• J. Michael Straczynski had intended to do this in a third season episode of Babylon 5 wherein Capt. Sheridan's Only Mostly Dead wife (played by Melissa Gilbert, wife of Bruce Boxleitner who played Sheridan) reappears on the station in the final seconds of an episode. Gilbert's contract, however, required him to list her as a guest star. However, the credit referred to the character in question without her family name, so the wham effect was maintained for those who didn't make the logical leap.
    • Again, Straczynski wasn't able to do this for the episode in which Na'Toth turned out to be Not Quite Dead - and in this case, the character only had one name, so the credit had to read "Julie Caitlin Brown as Na'Toth", spoiling the surprise.
  • In "Crossroads, Part 2", the season three finale of Battlestar Galactica (2003), the name of actress Katee Sackhoff, who plays Kara "Starbuck" Thrace, was put onto the end credits, instead of the opening credits or also-starring credits, so as to not spoil her "HOLY SHIT", back-from-the-dead reveal at the end of the episode.
    • They did it again in "Sometimes a Great Notion", to hide The Reveal that Kate Vernon's character, Ellen Tigh, was the fifth Cylon.
  • Stargate Atlantis Did this when Repliweir first appeared.
    • Much earlier, its parent show omitted Peter Williams' name in the opening credits of the episode where Apophis comes to Back from the Dead in the last few minutes.
    • Stargate Atlantis did it again during "The Kindred, Part I". When Carson Beckett appeared at the cliffhanger, the guest credit for Paul McGillion was placed in the ending credits to maintain the surprise.
    • Except that in some teaser trailers, the end of the episode was shown, so you are just wondering when it will take place.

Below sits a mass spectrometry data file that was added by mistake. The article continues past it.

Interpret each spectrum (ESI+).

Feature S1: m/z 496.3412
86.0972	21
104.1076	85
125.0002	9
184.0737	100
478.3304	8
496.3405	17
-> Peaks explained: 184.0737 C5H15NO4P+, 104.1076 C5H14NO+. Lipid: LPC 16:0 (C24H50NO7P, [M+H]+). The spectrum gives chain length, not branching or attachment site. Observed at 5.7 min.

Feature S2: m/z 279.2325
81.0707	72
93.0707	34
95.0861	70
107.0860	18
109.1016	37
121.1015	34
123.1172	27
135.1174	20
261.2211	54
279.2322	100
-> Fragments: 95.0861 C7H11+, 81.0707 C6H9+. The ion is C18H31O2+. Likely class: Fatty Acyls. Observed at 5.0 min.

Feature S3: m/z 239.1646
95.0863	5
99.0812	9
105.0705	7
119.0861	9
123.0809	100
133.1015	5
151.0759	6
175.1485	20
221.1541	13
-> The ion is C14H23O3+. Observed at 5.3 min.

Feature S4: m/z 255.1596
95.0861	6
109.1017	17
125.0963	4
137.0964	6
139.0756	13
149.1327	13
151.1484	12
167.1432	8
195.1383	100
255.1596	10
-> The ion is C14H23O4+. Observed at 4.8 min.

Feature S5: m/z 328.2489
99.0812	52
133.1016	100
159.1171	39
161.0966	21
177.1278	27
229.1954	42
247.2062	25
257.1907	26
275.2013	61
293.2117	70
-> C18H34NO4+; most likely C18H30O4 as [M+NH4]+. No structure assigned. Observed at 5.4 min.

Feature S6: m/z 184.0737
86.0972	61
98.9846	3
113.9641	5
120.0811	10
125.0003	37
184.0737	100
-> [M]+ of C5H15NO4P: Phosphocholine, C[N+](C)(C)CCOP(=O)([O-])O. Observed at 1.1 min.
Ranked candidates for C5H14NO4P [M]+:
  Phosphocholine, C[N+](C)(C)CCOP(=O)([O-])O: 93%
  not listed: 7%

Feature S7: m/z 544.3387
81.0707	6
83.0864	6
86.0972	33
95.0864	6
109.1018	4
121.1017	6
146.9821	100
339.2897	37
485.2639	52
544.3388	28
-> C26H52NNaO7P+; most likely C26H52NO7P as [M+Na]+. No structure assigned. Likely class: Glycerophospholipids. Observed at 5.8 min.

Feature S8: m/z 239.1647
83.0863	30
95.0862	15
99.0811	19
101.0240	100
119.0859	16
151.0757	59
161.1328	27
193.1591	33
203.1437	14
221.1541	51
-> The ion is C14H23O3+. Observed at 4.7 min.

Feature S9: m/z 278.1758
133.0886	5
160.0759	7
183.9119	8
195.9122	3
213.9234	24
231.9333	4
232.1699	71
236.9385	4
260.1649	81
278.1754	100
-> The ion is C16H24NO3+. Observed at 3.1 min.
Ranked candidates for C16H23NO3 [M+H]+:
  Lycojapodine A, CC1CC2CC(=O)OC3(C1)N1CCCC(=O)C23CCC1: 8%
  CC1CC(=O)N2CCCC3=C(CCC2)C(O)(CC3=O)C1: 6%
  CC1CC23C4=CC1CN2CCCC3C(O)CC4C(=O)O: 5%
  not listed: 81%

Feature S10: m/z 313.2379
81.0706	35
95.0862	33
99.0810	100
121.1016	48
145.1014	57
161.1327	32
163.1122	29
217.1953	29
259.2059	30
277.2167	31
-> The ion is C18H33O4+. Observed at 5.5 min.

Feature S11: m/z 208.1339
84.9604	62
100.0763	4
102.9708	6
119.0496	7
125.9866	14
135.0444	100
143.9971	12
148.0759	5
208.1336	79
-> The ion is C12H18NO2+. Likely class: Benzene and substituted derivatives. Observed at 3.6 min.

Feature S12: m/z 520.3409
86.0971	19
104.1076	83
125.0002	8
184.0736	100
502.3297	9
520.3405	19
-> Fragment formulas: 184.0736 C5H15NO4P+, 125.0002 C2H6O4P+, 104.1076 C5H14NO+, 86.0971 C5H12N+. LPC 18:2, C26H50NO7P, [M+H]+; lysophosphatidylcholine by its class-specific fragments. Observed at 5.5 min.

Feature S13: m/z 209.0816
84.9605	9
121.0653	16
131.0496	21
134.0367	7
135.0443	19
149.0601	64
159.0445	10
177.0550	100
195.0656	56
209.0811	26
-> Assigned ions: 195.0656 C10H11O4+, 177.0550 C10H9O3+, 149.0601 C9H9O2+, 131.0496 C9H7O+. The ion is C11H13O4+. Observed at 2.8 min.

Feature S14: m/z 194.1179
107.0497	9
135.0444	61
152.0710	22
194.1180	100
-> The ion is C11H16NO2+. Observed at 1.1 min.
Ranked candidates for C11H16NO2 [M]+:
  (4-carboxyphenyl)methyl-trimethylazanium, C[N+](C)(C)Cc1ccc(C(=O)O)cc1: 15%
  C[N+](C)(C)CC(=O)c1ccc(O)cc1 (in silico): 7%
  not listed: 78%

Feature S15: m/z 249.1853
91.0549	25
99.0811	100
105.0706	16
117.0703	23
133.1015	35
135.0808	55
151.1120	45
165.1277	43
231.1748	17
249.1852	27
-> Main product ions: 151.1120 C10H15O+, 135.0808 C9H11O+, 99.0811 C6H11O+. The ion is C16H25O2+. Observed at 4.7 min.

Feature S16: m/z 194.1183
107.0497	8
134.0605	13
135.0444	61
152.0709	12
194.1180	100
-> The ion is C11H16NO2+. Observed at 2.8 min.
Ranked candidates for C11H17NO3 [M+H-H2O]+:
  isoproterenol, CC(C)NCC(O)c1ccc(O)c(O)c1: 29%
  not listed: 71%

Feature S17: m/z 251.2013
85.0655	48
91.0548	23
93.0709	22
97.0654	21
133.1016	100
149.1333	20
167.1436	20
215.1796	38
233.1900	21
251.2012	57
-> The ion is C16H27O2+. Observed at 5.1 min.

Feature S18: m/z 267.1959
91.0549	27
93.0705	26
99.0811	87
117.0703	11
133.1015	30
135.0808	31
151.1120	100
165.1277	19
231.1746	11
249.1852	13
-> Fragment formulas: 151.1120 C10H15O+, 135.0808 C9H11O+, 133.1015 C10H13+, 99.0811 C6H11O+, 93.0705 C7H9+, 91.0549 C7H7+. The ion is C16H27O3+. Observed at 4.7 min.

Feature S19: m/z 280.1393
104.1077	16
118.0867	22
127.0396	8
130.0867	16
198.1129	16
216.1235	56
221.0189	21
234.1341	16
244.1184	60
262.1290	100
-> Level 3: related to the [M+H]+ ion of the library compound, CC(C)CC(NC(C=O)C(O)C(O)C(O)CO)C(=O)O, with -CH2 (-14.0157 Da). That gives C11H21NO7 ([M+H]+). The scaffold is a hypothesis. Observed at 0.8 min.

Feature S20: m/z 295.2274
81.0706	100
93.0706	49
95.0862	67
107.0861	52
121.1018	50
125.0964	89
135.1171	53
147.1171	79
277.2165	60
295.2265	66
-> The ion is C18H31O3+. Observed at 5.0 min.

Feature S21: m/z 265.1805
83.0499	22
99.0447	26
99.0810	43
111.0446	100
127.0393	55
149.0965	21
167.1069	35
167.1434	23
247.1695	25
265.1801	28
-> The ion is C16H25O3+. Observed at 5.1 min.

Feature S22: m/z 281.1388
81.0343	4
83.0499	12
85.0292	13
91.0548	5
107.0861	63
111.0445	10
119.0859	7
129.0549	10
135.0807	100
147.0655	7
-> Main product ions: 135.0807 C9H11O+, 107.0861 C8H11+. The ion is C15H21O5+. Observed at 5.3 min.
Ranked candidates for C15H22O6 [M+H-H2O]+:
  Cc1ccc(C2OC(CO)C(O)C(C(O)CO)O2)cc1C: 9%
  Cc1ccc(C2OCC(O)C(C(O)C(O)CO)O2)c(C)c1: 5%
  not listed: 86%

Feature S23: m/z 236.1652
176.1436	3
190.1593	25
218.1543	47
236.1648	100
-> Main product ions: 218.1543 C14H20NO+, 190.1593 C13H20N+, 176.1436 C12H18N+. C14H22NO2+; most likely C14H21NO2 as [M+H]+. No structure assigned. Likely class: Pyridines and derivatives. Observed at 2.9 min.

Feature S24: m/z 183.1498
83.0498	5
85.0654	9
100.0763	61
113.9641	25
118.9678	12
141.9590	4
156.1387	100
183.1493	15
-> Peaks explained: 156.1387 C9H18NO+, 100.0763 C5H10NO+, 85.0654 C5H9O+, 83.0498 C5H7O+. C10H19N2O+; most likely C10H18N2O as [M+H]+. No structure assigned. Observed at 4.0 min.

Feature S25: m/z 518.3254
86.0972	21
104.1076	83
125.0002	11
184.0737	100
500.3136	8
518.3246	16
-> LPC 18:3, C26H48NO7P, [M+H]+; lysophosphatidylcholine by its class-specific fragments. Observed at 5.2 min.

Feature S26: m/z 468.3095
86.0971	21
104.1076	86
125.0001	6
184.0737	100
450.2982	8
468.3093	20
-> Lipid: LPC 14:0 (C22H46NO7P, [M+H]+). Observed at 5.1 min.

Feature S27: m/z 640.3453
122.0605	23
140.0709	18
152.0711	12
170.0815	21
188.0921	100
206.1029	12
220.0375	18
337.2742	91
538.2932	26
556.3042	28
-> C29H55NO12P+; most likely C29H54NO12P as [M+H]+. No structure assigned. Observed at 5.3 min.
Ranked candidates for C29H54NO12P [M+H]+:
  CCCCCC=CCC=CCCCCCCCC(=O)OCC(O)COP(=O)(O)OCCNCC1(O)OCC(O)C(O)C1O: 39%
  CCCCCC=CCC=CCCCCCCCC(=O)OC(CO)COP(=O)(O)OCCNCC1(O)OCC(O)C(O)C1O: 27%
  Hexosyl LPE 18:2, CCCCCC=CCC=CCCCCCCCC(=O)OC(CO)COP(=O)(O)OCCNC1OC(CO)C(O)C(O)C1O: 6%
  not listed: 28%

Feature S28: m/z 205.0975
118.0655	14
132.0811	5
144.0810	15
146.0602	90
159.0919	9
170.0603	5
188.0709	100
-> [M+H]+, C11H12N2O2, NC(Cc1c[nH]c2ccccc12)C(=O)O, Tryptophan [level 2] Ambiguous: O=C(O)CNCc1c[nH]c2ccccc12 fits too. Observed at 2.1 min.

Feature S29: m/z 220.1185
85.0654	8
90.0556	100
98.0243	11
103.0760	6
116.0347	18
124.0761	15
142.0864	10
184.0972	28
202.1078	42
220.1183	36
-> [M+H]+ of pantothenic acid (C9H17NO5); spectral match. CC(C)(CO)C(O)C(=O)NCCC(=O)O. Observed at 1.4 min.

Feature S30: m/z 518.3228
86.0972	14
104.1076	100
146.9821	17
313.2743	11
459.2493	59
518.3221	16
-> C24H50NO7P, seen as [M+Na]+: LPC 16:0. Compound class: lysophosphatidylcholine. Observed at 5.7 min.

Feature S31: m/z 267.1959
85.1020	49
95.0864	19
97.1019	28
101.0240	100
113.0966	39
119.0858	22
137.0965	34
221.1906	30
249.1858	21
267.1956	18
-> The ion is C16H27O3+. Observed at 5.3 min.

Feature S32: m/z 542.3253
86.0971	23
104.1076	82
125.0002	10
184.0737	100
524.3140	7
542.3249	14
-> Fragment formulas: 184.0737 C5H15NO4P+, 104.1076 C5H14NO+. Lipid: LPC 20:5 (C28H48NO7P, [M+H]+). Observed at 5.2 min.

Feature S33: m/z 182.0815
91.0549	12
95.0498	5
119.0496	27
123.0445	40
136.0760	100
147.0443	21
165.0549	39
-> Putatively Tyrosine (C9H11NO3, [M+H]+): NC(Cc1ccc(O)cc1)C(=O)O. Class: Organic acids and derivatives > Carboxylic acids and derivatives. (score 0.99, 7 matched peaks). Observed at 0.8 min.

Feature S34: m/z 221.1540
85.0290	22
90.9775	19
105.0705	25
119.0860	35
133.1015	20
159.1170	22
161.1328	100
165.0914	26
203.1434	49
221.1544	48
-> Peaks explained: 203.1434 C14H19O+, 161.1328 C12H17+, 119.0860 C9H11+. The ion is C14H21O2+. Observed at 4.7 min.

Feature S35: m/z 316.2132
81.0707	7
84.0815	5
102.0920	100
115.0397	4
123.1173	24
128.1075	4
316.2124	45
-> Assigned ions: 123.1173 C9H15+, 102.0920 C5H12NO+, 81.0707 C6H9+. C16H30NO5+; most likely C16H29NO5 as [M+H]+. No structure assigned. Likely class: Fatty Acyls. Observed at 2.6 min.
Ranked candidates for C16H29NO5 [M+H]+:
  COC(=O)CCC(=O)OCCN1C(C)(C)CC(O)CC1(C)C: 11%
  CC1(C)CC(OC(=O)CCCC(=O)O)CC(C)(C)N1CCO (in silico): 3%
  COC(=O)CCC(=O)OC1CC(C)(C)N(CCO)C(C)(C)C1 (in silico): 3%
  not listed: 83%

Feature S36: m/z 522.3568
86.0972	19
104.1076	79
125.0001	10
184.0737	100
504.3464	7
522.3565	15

• The season two finale of Supernatural did this with John Winchester. The name of the actor who played him was the very first credit at the end.
    • Supernatural did this again in season six: in the episode where it is revealed that Crowley is still alive, Mark Sheppard is not credited in the opening sequence.
    • A much more recent episode featured the return of Bobby as a ghost after dying several episodes earlier. Jim Beaver was left uncredited in the episode to keep the big return a surprise.
      • And done again in the eight season when Sam encounters Bobby in Purgatory to save his soul from Crowley.
  • Twin Peaks did this for the return of Andrew Packard.
  • Inverted with the House episodes after his team had quit in the season 3 finale, but were still prominently featured in the opening credits in season 4. Guess what? They were back within three episodes.
    • But played straight by House when Amber returned as Wilson's new girlfriend late in season 4.
    • And when House has hallucinations of both Amber and Kutner in the last few episodes of Season 5.
  • This was broadly inverted in the first few episodes of the final series of Monty Python's Flying Circus. John Cleese had decided against continuing with the television version of the show, and did not appear, but was nonetheless credited for some sketches that had been reworked from earlier Python projects. Of note, the second episode was based on an early draft of Monty Python and the Holy Grail.